North Korea tells its people to stop smoking. Can Kim Jong Un quit, too?
By Choe Sang-Hun
North Korea’s rubber-stamp parliament adopted a law this week introducing smoking bans in public places, such as theaters, schools and hospitals. But the country’s latest anti-smoking campaign, which includes penalties for violators, faces a challenge: North Korea’s leader, Kim Jong Un, is a regular smoker.
For years, North Korea has urged its people to quit smoking, posting no-smoking signs on public buildings and starting a national anti-smoking website. And for years, Kim has continued to puff away, despite a family history of smoking-related illnesses.
The new “tobacco-prohibition law,” unanimously adopted by the Supreme People’s Assembly on Wednesday, “stipulates the rules which all the institutions, organizations and citizens must follow in protecting the lives and health of the people and providing more cultured and hygienic living environments,” said the North’s official Korean Central News Agency on Thursday.
According to South Korean and U.S. officials who have met Kim, no one in the country, except for perhaps his wife, Ri Sol-ju, can tell him to quit. The totalitarian “Supreme Leader” of the isolated nation is considered faultless and above the law. People are taught to treat him as godlike.
On North Korean state media, Kim can often be seen taking a drag of his cigarette while inspecting factories, talking with missile engineers, riding the subway and even visiting schools and children’s hospitals.
In 2017, North Korea’s state-run Central TV carried footage of Kim strolling yards away from a liquid-fueled intercontinental ballistic missile. He appeared to be casually holding a cigarette, leading some commentators to wonder whether Kim’s habit could cause a nuclear disaster.
Kim’s grandfather, Kim Il Sung, is still widely revered among North Koreans as the founder of their country. When he was alive, he often appeared in public holding a cigarette.
Since taking power in 2011, Kim has tried to resemble his grandfather in his looks, wearing short hair and a Mao suit. Outside analysts have speculated that Kim also gained weight to copy his grandfather’s build, as part of a propaganda strategy.
The Kim rulers in North Korea have had a history of cardiovascular diseases that South Korean intelligence officials have attributed to heavy smoking, drinking and obesity. Kim Il Sung died in 1994 of heart failure. His son and successor, Kim Jong Il, suffered a stroke in 2008 and died of cardiac arrest in 2011. Kim Jong Un himself has been plagued by rumors of poor health, including diabetes, cardiovascular trouble and ankle pains caused by his weight.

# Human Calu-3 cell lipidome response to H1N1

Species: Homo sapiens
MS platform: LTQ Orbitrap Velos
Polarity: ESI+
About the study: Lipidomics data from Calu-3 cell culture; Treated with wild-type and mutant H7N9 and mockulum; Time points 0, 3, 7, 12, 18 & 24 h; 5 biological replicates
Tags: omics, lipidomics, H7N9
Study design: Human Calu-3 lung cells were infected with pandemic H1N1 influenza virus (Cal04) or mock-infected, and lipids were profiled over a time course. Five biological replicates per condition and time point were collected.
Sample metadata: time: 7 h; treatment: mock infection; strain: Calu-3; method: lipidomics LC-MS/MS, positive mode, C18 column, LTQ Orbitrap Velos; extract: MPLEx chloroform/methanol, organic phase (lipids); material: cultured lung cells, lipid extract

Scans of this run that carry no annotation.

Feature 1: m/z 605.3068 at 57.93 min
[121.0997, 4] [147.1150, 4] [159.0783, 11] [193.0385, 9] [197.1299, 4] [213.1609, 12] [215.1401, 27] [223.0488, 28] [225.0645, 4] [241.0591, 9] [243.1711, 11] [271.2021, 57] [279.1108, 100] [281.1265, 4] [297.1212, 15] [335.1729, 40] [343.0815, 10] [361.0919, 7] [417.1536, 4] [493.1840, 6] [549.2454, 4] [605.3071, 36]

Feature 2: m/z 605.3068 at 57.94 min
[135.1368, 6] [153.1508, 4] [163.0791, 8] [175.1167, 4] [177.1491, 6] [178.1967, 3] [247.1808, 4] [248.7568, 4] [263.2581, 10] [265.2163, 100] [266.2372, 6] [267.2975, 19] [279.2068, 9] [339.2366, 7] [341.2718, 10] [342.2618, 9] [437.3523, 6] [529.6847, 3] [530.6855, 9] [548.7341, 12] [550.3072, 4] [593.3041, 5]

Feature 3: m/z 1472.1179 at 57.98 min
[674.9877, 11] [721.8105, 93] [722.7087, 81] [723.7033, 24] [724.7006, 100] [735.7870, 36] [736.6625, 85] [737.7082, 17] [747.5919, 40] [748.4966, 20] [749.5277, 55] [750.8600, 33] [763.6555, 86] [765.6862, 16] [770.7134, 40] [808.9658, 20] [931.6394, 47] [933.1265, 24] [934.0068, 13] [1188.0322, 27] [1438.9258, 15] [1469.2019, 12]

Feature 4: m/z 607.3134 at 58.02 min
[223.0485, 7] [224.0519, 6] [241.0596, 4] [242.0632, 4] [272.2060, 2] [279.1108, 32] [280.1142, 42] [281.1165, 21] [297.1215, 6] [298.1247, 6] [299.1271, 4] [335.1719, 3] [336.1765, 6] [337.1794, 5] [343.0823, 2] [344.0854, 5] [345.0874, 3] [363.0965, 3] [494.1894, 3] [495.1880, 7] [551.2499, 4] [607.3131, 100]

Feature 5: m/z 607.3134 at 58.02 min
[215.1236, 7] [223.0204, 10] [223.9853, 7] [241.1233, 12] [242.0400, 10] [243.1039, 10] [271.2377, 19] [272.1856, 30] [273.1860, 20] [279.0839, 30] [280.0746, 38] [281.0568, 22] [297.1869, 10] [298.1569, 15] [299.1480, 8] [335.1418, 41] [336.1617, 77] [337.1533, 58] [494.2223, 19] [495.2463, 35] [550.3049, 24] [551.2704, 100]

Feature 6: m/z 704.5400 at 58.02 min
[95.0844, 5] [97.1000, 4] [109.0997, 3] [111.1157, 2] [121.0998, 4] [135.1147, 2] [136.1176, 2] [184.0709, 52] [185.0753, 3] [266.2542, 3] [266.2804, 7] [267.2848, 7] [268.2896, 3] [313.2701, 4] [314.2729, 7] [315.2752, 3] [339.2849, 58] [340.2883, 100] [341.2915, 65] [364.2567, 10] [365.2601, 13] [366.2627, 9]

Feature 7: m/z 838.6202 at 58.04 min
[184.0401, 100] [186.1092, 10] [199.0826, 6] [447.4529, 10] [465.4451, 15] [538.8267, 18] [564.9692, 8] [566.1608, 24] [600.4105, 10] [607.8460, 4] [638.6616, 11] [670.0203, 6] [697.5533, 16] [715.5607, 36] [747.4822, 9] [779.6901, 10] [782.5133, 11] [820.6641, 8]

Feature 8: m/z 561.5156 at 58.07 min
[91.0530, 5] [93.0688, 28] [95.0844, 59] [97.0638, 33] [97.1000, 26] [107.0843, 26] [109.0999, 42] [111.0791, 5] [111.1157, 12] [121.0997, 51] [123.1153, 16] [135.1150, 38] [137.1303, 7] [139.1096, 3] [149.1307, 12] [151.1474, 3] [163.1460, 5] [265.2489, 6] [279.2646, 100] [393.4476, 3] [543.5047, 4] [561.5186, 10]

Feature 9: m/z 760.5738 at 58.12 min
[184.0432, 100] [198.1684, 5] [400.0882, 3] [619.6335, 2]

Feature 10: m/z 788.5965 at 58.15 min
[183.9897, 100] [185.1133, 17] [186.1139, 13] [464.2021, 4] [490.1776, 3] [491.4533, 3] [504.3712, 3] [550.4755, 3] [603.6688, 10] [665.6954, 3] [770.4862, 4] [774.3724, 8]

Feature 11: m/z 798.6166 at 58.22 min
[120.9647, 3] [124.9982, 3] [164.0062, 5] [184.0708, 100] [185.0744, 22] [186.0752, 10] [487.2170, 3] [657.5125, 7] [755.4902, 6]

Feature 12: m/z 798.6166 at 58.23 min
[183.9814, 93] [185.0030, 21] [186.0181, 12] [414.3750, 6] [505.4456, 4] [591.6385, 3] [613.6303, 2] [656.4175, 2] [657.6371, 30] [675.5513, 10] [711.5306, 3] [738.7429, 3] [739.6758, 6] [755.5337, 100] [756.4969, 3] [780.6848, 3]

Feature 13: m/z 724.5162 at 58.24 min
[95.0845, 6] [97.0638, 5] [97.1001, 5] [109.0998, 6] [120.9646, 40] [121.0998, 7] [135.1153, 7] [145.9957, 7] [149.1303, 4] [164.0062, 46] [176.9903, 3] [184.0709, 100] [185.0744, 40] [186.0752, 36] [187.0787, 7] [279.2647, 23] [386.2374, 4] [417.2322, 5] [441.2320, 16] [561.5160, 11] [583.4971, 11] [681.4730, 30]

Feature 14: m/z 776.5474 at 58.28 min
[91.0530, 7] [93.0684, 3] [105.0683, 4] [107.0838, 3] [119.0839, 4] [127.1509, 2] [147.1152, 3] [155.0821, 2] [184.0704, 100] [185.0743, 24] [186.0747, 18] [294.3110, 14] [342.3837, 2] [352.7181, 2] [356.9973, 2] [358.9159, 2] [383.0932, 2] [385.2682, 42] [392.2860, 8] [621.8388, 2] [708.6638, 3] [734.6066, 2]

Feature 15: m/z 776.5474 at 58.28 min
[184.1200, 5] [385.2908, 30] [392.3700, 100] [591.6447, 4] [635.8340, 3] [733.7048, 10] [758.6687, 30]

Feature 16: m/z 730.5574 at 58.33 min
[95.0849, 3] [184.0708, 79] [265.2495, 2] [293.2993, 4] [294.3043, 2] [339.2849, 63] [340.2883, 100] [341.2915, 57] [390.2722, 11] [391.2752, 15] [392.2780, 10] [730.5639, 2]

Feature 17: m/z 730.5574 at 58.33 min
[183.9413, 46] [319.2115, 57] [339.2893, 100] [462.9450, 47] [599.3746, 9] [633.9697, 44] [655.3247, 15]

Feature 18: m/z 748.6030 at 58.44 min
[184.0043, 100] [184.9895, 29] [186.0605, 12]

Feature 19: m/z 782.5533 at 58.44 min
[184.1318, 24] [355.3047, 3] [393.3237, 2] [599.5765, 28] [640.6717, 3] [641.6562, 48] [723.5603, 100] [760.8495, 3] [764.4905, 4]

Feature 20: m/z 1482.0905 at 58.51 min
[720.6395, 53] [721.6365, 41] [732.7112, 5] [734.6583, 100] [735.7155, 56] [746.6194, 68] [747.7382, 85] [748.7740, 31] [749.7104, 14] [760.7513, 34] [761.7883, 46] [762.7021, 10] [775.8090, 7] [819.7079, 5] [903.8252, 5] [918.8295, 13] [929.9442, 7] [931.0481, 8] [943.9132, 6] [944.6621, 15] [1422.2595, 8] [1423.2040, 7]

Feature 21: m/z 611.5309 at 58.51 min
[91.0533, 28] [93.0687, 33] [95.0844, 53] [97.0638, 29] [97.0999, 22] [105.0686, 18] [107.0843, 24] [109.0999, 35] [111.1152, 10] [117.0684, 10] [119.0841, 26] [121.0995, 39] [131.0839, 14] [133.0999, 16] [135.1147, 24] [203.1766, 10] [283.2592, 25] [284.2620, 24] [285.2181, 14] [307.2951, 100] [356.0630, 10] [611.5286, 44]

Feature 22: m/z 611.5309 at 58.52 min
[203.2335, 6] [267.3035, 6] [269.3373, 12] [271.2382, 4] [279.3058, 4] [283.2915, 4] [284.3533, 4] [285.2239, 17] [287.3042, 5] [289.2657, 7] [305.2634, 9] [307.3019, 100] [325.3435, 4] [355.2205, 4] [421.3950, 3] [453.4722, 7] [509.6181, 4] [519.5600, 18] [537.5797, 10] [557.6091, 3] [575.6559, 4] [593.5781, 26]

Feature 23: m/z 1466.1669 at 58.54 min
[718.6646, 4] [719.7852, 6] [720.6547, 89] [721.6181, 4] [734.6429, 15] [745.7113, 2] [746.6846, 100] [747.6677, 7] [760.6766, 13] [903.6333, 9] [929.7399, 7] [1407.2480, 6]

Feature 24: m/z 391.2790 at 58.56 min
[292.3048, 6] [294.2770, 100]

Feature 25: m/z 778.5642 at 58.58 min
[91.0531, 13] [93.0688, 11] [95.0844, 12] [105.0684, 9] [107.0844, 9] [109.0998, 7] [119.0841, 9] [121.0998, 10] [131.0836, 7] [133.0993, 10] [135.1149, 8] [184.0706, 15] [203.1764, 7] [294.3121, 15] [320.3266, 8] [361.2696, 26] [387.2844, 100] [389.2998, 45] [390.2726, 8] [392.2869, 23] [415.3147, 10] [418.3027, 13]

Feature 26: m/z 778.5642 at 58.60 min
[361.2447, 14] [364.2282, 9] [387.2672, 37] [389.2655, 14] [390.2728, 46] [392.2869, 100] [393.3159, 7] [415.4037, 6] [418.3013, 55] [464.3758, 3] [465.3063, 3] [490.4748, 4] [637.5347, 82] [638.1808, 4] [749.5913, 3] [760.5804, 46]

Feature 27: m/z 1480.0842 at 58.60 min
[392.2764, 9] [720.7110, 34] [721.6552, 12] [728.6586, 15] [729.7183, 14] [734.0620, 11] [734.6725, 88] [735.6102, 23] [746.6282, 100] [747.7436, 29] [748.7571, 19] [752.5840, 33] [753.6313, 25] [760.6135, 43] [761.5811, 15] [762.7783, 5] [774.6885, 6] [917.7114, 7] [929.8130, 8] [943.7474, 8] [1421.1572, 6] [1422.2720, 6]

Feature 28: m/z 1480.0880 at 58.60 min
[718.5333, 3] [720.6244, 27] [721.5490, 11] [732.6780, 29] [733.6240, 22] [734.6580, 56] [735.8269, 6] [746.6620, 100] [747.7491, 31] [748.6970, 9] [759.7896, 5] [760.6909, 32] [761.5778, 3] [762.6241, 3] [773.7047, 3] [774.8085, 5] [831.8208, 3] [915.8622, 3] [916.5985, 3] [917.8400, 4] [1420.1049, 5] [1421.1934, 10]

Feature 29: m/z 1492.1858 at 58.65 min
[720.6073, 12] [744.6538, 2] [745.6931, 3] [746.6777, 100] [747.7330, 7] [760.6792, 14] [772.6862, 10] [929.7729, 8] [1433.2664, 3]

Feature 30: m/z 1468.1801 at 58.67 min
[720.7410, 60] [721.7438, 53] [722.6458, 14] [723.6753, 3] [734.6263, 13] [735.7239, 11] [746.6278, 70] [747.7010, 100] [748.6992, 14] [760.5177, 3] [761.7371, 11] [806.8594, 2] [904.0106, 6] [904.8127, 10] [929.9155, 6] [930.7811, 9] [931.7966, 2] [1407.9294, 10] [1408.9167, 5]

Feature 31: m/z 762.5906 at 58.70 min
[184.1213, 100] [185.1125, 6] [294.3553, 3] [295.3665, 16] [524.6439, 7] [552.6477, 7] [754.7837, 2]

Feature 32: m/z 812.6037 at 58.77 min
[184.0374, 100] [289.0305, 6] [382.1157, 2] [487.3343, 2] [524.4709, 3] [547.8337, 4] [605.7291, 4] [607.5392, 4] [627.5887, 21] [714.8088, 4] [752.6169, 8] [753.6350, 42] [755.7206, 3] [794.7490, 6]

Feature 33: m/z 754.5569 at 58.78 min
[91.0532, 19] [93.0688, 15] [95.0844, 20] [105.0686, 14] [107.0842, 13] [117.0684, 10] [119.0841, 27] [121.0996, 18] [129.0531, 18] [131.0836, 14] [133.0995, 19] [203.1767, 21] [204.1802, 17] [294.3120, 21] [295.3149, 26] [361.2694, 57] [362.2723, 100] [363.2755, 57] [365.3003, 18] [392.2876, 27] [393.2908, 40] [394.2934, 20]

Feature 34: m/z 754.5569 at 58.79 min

Kim Jong Un was already drinking and smoking when he was in his teens, according to a Japanese sushi chef, Kenji Fujimoto, who served the Kim family in Pyongyang, the North Korean capital, and later recounted his experiences in memoirs and interviews.
Kim Jong Il, introduced the first anti-smoking campaign in North Korea. He famously said, “the three greatest fools of the 21st century are those who can’t use the computer, can’t sing and can’t quit smoking.”
“The cigarette is like a gun pointed at your heart!” said one of the anti-smoking slogans North Korea adopted under Kim Jong Il.
More than 46% of adult men in North Korea were smokers in 2017, according to the World Health Organization. But defectors from the country said that the percentage could be much higher, as men take to smoking in their teens as a source of entertainment in a place with few alternatives. North Korea claims that no women smoke.
A common joke among North Korean men, according to defectors, is that it is possible to go “one day without eating, but no days without smoking.” Packs of cigarettes are used to bribe North Korean officials, they say.
The lifelong smoker, Kim Jong Il, stopped smoking after a stroke, but was said to have resumed before he died, according to South Korean officials.
His son, too, has found it hard to kick the habit.
According to Bob Woodward’s recent book “Rage,” when the American nuclear envoy, Andy Kim, met Kim in 2018 in Pyongyang, he saw the North Korean leader light up and told him it was bad for his health. Kim’s top aide, Kim Yong Chol, and his sister, Kim Yo Jong, both froze. No one in North Korea ever spoke to their leader that way, except for one person. According to Woodward, quoting Andy Kim, Ri acknowledged that was right: “I’ve told my husband about the dangers of smoking,” she said.
And in July, two months after North Korea announced that it was expanding its no-smoking zone policies, Central TV showed Kim inspecting a new general hospital under construction in Pyongyang.
He was smoking.